A New York Couple Who Saw Their Cupcake Empire Soar to a $66 Million Business Before Going Bust Say There's Never Been a Moment of Regret Selling the Business — and Wouldn't Write Off Doing it Again When Jason and Mia Bauer sold Crumbs Bake Shop in 2011, they thought they were leaving it in good hands.
- The couple behind Crumbs Bake Shop said they don't regret selling it even though it eventually failed.
- Crumbs got so big, it was acquired by a holdings company for $66 million and went public in June 2011.
- The couple bought the Crumbs brand back again seven years after it went bankrupt.
This article originally appeared on Business Insider.
When Jason and Mia Bauer sold their iconic Crumbs Bake Shop in 2011, they thought they were leaving it in good hands.
It was a sharp reversal for the New York-based cupcake shop that started in 2003 with a single store in Manhattan's Upper West Side but went on to spawn a Y2K fad that spread around the globe.
The chain offered over 75 flavors of cupcakes with unique toppings — such as a Girls Scouts Thin Mints option.
Crumbs was eventually acquired by a holdings company for $66 million through cash and stock. The company went public in June 2011.
A Crumbs Cupcake shop before the chain went under. Gus Lubin / Business Insider
"We watched from the sidelines as the business suffered," Jason told Insider.
While the couple was disappointed the new team was unable to take Crumbs to a higher level, "I don't think there's ever been a moment of regret," Mia told Insider.
"It was still very much our baby. We gave birth to this business. We grew it. We were very attached to it, and to see it go away after all of our hard work wasn't fun," Jason added.
The Bauers, who described themselves as spiritual people, also "believe that things happen for a reason, so we moved on," said Jason.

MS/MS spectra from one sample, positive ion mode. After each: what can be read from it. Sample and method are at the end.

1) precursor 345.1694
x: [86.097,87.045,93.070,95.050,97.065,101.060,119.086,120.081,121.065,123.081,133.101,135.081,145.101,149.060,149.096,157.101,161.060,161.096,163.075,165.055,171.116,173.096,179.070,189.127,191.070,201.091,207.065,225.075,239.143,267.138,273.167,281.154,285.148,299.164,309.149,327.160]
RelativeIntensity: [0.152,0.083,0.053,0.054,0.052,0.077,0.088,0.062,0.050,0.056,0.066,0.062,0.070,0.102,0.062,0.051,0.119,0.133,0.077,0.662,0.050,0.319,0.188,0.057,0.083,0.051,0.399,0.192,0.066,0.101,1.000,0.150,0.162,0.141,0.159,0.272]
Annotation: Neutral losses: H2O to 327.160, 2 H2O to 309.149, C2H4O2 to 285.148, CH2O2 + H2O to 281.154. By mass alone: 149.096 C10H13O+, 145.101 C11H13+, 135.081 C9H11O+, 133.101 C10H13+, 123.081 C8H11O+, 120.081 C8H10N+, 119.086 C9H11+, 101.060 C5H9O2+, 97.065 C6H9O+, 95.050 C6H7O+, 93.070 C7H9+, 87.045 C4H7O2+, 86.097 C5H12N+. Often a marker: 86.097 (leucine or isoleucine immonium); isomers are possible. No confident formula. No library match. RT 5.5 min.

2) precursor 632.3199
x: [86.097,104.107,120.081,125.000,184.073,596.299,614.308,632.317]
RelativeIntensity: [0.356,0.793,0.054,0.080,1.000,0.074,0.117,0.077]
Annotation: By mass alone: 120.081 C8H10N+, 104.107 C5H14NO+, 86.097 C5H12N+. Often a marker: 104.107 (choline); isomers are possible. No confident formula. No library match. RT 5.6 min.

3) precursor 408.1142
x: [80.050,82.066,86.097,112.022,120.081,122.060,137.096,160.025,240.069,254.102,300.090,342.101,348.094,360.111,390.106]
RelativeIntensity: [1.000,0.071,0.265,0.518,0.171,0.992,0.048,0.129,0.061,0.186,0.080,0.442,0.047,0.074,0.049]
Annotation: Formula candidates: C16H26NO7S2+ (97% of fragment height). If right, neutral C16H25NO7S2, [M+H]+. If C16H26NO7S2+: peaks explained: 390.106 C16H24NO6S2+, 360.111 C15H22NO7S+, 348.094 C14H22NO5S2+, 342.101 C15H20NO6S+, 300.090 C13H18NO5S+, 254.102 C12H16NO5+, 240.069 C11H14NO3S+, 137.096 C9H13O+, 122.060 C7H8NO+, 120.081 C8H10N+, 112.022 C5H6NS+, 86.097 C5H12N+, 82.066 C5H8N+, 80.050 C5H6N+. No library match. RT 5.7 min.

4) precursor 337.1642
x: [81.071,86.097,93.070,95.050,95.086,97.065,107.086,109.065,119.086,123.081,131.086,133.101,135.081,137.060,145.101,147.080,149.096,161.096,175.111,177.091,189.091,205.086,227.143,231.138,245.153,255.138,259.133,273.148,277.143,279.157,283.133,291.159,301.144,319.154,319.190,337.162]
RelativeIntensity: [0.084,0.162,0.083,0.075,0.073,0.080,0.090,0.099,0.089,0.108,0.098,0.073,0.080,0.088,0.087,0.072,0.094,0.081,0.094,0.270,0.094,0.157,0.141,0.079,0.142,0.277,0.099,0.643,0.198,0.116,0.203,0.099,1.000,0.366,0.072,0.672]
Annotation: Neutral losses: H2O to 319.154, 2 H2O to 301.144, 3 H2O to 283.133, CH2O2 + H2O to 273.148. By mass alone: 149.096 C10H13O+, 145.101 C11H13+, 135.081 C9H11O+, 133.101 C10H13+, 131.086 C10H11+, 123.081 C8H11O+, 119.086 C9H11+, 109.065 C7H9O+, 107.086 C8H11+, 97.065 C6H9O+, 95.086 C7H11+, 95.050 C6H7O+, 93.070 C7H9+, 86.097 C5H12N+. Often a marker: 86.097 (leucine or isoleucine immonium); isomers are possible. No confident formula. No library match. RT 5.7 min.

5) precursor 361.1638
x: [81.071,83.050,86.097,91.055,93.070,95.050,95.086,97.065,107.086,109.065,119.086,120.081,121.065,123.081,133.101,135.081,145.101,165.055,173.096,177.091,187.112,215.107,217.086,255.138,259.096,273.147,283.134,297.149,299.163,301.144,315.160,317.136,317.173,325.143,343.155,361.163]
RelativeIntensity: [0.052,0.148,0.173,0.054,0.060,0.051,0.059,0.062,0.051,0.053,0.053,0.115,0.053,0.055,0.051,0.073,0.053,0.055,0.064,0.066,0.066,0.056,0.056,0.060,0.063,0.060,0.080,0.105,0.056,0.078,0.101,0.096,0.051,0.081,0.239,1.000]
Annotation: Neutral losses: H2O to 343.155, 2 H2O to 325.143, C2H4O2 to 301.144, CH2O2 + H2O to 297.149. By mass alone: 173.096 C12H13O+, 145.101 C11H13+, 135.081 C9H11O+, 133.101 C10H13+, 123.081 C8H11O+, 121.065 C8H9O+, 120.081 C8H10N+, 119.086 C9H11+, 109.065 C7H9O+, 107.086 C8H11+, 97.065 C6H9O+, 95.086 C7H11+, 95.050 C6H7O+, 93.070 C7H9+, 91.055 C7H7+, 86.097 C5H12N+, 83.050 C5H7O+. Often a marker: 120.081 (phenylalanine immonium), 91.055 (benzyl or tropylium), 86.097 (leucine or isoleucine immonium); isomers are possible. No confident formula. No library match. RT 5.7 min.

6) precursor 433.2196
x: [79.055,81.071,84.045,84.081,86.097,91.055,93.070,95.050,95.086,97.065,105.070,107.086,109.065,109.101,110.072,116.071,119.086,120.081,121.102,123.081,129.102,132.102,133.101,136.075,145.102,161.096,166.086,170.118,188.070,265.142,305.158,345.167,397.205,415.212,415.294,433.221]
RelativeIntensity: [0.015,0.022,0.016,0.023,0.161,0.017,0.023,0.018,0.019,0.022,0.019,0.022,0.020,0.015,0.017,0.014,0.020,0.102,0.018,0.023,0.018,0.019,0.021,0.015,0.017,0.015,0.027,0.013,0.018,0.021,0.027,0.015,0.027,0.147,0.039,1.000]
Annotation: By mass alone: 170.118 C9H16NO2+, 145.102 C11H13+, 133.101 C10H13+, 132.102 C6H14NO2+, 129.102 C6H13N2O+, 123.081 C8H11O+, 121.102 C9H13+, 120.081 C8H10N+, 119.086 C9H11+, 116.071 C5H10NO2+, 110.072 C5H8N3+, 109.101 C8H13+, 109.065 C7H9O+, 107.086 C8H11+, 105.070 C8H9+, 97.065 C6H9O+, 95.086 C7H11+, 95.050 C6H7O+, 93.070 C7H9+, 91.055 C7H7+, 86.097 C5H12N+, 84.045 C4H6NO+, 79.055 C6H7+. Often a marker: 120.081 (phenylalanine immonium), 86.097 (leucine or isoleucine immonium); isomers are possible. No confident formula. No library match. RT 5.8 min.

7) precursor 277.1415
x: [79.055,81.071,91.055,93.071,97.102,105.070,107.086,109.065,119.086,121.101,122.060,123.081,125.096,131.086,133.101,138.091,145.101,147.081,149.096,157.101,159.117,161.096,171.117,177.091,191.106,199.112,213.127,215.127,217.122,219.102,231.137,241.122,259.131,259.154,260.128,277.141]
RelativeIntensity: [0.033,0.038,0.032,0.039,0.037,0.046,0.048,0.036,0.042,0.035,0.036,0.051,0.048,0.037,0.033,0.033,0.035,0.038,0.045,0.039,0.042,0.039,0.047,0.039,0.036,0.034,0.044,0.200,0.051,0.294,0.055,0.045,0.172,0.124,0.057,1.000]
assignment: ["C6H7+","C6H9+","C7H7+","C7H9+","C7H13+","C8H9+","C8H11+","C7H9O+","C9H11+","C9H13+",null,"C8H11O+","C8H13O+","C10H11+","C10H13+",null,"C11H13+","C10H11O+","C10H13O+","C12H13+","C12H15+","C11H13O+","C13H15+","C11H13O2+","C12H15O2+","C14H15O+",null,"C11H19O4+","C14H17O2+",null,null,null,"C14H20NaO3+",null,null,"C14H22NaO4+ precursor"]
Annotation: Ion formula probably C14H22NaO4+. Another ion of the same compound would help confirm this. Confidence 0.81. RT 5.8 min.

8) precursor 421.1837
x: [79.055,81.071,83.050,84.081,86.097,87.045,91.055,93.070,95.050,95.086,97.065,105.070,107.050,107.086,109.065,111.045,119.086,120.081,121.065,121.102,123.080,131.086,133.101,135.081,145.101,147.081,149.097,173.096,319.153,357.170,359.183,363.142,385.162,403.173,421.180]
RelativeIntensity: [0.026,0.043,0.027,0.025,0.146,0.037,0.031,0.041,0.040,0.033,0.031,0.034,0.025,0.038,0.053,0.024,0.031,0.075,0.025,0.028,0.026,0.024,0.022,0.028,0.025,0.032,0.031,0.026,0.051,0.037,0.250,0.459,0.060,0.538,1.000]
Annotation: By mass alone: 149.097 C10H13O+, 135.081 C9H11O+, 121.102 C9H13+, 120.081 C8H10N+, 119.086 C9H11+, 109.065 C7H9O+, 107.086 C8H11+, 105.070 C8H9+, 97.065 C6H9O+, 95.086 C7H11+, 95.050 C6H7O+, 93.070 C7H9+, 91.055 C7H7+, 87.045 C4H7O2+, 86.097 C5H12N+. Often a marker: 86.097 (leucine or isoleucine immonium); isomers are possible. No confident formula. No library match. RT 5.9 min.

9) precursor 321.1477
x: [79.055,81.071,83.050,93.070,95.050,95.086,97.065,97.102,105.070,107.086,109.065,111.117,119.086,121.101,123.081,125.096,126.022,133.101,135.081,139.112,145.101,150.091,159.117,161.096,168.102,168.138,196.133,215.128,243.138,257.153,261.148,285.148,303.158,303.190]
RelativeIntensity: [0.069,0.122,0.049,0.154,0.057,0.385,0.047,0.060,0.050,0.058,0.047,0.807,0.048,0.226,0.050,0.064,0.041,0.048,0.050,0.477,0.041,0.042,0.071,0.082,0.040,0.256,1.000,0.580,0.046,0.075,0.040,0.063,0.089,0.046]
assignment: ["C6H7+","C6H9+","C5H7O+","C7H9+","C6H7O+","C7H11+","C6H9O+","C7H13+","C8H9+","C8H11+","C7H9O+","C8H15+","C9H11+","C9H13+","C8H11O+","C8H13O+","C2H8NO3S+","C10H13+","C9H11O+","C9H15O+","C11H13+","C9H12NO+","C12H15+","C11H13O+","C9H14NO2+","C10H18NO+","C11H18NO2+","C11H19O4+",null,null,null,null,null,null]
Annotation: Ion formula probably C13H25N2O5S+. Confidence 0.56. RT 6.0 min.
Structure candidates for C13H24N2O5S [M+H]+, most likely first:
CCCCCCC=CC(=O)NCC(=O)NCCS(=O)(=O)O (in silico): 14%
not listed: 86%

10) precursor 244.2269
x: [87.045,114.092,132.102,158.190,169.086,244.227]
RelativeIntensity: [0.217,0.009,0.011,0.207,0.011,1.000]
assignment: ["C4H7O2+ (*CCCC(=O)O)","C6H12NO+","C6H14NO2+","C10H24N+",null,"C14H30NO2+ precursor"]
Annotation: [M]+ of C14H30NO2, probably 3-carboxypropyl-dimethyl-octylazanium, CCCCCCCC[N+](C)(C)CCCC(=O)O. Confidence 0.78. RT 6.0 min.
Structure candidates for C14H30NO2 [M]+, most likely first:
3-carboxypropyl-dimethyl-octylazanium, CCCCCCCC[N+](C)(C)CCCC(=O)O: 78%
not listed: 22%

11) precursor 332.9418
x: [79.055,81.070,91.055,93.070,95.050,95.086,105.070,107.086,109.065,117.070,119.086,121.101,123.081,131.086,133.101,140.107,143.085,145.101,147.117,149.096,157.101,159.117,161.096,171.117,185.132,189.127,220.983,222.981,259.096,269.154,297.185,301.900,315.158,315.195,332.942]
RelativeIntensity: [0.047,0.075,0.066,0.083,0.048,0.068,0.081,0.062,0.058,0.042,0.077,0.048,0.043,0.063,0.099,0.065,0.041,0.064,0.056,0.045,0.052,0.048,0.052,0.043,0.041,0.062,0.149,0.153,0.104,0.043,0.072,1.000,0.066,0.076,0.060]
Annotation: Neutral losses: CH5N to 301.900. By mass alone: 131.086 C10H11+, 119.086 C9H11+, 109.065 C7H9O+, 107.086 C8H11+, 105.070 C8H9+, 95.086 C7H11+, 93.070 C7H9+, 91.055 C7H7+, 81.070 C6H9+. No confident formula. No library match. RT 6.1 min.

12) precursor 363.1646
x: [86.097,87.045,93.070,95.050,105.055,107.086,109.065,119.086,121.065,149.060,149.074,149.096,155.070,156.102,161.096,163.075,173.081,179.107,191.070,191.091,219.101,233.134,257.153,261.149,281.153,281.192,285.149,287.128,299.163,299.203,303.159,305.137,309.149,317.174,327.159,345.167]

The Bauers declined to reveal how exactly much they received from the sale.
After Crumb's collapse, Jason started a real estate brokerage that he operated for three years. He then went on to work a corporate job at WeWork where he was the global head of space services. While he did that, Mia raised the kids.
Jason said he enjoyed his WeWork stint, but their cupcake business was always at the back of the couple's minds.
The Bauers revived the Crumbs brand by chance, and it cost all of $350
Crumbs came back to the fore of Jason's mind again around 2019, when WeWork started imploding amid intense scrutiny of its finances and leadership after the work-sharing space filed for an IPO in August.
But it was only during a random search on the US Patent and Trademark Office in 2021 that he found that Crumbs' IP had been abandoned. He then applied to take over the "Original Crumbs Bakeshop" brand in February 2021 for $350, according to a filing from the US Patent and Trademark Office.
They were lucky this time. Jason said they tried to buy the Crumbs brand from Fischer Enterprises earlier when the investment firm held the brand's intellectual property — but they were unsuccessful.
Insider was unable to independently verify the previous purchase offer.
Jason said he still enjoyed his job at WeWork at the time, so he didn't pursue the issue or plan any fundraisers to buy the brand back. "I also felt like, you know, it was expensive right for just an IP," he added.
But as fate would have it, the Bauers managed to acquire the brand a few years down the road.
"The opportunity came back to us, it was meant to be," he said. Jason eventually left WeWork in 2021.
Now, he is running Crumbs with Mia again.
Other than cupcakes, Crumbs has expanded its range to include cookies.
The business is now funded by the Bauers, as well as a round of funding from friends and family. It has also just closed one round of seed funding, said Jason. He declined to elaborate more on the fundraising.
Despite their previous experience, Bauers are not writing off selling their business again.
"Whether we sell it, whether we take it public, whether we continue to build it, we're in it to build the brand," said Jason of revived brand the couple describe as being in its "infancy."
"It could really go in a million different directions," Mia added.